In response to the voters’ rejection of our second budget proposal, the manager and council have cut over $100,000 from the amount to be raised by taxes and level funded municipal operations — $108,160, to be more exact.
Admittedly, the first two budget rejections were frustrating. Come to think of it, any budget defeat is frustrating. No one likes rejection. Especially when we’re working so hard to make our city better for everyone and ticking off successful project after successful project. In developing the previous budgets, we tried very hard to balance our constituents’ ability to accept a reasonable tax increase with the cost of continuing the extraordinary progress that we’ve seen over the past few years — progress that needs to continue. Judging by the results of those votes, we didn’t perform very well in this regard.
I want to thank the people who took the time to contact me after the last vote to explain why they voted no. It was very helpful. I appreciate their constructive suggestions, their appreciation for the progress we’ve made, and their sincere explanation of why they cast a no vote in those elections. Almost unanimously, they explained that they were simply struggling financially. A hard winter and rising consumer prices had simply strained their finances to the point where they couldn’t absorb any general fund property tax increase. It was their thoughtful and sincere explanations that made me realize that the voters hadn’t made a mistake in rejecting the previous budgets — we had made a mistake in presenting budgets that called for an increase in general fund taxes. We simply placed too much emphasis on progress and not enough emphasis on keeping property taxes reasonable.
With their suggestions and comments in mind, we essentially “started over” with one simple goal — we needed to present a budget that called for no increase in general fund property taxes. In a collaborative effort involving myself, the council, the budget committee, the manager and our administrative team, we not only accomplished this goal, but managed to slightly reduce the amount to be raised by taxes in order to support municipal operations.
A summary of the budget we’re presenting is on the city web page (www.barrecity.org) and also available at the city clerk’s office or manager’s office. I would appreciate it if you could take the time to look at it carefully. There are three main components that make up the change in the municipal property tax rate. Those components are economic development initiatives, retirement of a cemetery fund deficit and general fund operations.
The funding of our economic development initiatives requires a one-time, 2.4 cent increase in the property tax rate. This should come as no surprise. In planning for the development of City Place and the Blanchard Block, we held over 10 public meetings (all properly warned) in order to thoroughly review the property tax stabilization requests presented by the developers and allow voters the chance to comment. Those voters who attended the meetings overwhelmingly supported the projects. With that in mind, we proceeded and offered the developers a tax stabilization plan that would ensure that the development took place. While funding our progress requires a one-time, 2.4 cent tax increase by the city initially, these projects will result in a future property tax reduction of over 10 cents. Simply put, this is a smart investment in our future. An investment that produces a handsome return. If we’re to grow our grand list and reduce future property taxes for everyone, we need to be doing more of these types of projects in the future.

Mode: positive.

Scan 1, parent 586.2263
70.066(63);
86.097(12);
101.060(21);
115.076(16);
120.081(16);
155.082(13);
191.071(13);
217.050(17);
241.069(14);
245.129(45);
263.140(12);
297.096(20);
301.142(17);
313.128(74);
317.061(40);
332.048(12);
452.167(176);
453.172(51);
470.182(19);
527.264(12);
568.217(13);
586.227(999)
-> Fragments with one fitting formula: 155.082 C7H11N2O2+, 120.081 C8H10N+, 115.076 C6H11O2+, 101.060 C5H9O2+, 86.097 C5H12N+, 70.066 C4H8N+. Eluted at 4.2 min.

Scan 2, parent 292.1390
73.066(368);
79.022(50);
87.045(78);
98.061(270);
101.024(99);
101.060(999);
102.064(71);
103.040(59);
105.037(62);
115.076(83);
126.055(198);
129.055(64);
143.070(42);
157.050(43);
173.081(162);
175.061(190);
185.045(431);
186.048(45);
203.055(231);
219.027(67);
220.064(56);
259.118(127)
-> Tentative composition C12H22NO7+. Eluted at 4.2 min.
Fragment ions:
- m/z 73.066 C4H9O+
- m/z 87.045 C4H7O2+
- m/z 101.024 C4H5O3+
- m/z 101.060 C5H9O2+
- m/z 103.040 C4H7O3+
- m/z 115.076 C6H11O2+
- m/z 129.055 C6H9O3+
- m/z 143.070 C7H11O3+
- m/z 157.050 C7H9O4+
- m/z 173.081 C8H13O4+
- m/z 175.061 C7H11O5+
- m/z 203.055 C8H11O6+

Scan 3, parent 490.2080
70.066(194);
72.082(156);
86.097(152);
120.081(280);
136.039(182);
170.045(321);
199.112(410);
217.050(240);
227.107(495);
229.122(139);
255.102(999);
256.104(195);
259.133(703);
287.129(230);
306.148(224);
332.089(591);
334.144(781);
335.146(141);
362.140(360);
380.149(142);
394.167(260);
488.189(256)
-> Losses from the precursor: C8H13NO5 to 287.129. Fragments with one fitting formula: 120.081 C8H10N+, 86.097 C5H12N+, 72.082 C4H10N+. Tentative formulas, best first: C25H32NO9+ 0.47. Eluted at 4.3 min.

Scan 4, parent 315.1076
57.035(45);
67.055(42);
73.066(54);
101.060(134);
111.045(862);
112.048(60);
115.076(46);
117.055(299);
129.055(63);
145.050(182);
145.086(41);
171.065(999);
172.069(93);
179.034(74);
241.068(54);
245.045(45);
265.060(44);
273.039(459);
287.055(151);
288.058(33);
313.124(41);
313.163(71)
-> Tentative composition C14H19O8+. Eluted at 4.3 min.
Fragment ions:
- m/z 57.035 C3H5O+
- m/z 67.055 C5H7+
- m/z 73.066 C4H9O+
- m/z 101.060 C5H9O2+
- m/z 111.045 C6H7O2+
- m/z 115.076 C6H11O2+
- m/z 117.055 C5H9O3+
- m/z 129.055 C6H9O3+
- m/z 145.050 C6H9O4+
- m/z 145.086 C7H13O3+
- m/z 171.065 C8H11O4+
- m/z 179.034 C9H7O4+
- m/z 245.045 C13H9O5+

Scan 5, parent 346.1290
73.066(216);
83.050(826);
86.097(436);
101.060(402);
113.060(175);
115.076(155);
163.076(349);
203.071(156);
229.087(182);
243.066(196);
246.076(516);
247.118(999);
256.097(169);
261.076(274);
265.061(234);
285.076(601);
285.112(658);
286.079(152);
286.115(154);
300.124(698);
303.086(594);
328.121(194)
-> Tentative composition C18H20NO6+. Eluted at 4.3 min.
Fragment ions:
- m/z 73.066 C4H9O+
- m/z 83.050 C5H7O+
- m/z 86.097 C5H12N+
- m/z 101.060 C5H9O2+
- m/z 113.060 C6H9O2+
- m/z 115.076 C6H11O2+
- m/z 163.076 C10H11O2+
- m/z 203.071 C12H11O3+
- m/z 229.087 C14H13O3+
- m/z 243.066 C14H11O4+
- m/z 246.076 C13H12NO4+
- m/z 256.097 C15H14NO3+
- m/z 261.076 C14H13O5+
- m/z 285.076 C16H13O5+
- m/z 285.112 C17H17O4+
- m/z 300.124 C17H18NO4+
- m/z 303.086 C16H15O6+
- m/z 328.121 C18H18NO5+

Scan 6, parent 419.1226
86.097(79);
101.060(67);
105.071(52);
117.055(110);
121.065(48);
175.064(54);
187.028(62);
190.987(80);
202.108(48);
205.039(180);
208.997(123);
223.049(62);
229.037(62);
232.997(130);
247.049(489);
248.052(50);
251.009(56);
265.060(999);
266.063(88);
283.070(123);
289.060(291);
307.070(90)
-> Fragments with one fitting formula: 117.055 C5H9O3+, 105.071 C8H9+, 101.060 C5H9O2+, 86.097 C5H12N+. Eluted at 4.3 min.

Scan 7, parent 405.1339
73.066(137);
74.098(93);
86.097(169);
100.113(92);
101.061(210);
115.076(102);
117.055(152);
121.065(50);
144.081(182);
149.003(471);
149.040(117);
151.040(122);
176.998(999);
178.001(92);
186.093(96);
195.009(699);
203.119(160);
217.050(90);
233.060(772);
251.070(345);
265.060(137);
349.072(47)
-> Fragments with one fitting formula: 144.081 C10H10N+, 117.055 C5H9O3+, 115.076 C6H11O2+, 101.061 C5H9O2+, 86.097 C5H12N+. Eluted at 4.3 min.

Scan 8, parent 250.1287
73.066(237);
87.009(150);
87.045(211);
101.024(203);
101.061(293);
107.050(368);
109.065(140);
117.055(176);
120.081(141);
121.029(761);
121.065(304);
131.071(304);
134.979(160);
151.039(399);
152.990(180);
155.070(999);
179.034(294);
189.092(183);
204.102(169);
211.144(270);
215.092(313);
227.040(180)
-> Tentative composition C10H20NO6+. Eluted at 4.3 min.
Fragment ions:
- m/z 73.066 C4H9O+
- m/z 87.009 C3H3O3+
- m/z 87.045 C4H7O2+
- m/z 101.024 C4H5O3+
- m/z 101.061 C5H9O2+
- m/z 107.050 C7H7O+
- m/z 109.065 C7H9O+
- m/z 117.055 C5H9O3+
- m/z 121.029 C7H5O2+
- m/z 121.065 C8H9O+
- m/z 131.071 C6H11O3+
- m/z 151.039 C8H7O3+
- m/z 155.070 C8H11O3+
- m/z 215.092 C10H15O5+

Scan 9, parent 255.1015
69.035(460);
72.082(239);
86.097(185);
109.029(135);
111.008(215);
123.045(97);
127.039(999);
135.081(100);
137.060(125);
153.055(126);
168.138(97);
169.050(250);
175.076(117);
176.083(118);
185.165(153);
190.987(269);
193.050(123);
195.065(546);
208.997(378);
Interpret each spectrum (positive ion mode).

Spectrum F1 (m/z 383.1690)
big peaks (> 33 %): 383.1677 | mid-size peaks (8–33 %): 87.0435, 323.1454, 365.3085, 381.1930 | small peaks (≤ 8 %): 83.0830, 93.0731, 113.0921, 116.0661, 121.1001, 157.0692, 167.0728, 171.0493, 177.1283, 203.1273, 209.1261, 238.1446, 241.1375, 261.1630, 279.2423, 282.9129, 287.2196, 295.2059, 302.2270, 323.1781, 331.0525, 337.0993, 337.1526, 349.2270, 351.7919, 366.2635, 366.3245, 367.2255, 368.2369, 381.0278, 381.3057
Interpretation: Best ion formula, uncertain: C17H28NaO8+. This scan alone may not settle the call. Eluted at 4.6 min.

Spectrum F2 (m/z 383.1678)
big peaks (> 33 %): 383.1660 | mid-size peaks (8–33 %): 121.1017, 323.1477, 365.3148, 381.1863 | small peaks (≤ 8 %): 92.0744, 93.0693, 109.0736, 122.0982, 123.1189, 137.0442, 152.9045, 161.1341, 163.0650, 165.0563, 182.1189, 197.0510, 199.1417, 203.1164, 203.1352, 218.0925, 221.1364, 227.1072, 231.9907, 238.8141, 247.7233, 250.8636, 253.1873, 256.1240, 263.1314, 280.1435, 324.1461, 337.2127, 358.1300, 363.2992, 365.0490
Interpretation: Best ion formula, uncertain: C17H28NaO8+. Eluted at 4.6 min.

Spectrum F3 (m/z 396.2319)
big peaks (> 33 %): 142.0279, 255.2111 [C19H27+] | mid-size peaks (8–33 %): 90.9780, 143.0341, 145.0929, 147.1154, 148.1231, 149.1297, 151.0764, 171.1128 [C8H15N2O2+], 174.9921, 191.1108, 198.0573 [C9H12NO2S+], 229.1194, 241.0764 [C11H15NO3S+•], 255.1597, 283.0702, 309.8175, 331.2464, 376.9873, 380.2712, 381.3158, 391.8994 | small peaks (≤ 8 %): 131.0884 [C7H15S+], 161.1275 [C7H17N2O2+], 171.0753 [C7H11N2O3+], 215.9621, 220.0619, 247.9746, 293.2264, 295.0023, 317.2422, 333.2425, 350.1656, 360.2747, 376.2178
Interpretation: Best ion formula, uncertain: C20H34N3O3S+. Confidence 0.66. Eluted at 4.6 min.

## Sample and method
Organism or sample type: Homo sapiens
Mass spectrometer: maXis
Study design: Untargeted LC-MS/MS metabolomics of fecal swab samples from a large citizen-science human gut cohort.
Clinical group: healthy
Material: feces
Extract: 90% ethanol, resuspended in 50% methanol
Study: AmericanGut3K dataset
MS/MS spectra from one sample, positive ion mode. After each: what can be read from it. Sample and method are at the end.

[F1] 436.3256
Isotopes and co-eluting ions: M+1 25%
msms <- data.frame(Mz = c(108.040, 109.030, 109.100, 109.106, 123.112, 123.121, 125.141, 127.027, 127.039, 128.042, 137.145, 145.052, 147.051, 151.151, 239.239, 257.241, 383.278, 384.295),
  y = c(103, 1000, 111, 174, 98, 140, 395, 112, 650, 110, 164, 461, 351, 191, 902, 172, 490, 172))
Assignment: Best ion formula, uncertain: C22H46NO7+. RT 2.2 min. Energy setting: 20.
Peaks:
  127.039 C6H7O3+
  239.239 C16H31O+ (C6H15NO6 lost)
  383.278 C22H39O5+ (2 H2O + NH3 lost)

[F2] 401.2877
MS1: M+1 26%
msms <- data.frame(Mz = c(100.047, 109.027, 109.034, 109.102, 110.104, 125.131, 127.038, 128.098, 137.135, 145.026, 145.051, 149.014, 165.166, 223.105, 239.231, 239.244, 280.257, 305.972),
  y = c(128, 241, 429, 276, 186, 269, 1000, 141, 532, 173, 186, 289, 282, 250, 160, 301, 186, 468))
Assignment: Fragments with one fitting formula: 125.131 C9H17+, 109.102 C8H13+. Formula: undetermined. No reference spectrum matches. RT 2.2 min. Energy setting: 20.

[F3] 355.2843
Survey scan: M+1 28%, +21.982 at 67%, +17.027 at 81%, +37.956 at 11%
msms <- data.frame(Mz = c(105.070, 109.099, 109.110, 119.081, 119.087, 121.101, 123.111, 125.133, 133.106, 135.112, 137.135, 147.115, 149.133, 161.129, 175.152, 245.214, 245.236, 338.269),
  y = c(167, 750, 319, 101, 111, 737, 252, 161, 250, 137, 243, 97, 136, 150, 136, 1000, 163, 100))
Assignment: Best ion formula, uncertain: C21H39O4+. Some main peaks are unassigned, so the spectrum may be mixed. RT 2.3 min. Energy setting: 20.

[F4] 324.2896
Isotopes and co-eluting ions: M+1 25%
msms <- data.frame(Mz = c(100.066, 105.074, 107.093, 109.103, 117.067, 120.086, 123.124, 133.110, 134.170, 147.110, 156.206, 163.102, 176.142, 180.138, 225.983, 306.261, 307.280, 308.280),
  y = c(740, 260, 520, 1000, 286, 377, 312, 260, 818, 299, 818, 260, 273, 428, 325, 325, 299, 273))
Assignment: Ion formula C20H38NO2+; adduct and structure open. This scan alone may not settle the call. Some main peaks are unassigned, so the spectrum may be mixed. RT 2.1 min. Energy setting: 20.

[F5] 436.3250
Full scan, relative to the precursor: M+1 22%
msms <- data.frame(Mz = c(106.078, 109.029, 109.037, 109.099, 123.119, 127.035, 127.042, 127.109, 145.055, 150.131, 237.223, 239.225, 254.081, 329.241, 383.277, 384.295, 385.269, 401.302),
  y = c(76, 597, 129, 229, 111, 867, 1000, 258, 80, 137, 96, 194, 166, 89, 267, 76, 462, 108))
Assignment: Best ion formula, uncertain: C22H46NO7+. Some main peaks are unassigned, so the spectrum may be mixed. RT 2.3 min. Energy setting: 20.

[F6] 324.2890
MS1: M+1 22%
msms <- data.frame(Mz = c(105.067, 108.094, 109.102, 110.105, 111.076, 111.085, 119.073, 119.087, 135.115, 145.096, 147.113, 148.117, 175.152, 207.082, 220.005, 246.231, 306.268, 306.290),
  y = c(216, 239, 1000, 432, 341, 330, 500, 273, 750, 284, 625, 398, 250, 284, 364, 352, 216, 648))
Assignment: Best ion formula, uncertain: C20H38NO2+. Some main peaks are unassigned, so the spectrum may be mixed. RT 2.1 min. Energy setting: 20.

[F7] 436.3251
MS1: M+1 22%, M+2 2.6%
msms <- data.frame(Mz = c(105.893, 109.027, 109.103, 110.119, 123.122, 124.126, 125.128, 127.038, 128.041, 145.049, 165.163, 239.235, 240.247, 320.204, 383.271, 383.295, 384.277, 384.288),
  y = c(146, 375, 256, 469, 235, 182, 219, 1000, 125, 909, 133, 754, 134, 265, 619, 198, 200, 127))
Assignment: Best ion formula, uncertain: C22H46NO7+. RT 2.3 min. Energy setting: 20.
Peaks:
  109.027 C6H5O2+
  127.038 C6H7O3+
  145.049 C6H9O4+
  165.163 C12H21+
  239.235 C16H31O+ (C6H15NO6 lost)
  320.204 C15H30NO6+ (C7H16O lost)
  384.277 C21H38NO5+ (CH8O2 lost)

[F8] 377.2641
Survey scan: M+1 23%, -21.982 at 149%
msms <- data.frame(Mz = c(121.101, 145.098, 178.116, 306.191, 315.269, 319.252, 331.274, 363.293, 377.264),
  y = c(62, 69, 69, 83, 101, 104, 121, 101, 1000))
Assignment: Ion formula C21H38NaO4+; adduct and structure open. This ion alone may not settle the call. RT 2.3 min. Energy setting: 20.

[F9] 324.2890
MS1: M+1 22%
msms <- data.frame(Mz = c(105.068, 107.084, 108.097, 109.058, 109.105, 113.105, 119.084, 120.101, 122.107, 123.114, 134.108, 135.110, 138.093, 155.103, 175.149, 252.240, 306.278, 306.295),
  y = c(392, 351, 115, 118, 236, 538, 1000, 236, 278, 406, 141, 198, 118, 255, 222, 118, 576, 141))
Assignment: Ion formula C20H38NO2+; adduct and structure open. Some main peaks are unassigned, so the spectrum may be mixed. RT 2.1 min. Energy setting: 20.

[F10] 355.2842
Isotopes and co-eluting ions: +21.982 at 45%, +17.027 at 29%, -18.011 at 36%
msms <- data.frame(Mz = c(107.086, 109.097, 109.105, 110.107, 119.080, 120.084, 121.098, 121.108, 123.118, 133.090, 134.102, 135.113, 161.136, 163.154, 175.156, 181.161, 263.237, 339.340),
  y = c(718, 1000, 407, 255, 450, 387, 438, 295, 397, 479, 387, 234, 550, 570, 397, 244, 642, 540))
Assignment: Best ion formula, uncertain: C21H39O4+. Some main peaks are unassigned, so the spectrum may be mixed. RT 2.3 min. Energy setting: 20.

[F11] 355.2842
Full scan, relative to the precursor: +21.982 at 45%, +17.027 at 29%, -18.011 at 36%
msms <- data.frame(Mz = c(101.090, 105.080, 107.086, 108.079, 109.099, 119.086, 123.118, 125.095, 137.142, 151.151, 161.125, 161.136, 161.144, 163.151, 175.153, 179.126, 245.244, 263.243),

Retiring our cemetery fund deficit requires a one-time increase of roughly one half of one cent. This deficit has gone ignored by past councils and administrations for decades. It’s a problem we inherited. Because the cemetery fund deficit was not part of the general fund, it could be ignored. We chose not to ignore it. We chose to be transparent and develop a plan to fix it. I’m proud of the council (and the voters) for stepping up and absorbing the cemetery fund into the general fund on a vote that occurred one year ago. In doing this, we’ve ensured that this deficit will be retired and, most importantly, that it won’t be allowed to happen again. One more problem solved.
Lastly and as previously mentioned, the net cost to fund municipal operations (more commonly known as the general fund) calls for a decrease of approximately one-half of one cent on the tax rate. While reducing general fund tax revenue will make it challenging to run day-to-day operations and continue our progress, we understand (after two votes) that it’s what voters have been asking for.
In closing, thank you again to those voters — both “yesses and nos” — who took the time to offer sincere and honest explanations about their budget expectations. I appreciate your constructive comments and your appreciation for what we’ve done and what we continue to do. I’m asking you to support the budget we’re presenting to you on June 10 to continue our progress. Thank you.
Thomas J. Lauzon is mayor of the city of Barre.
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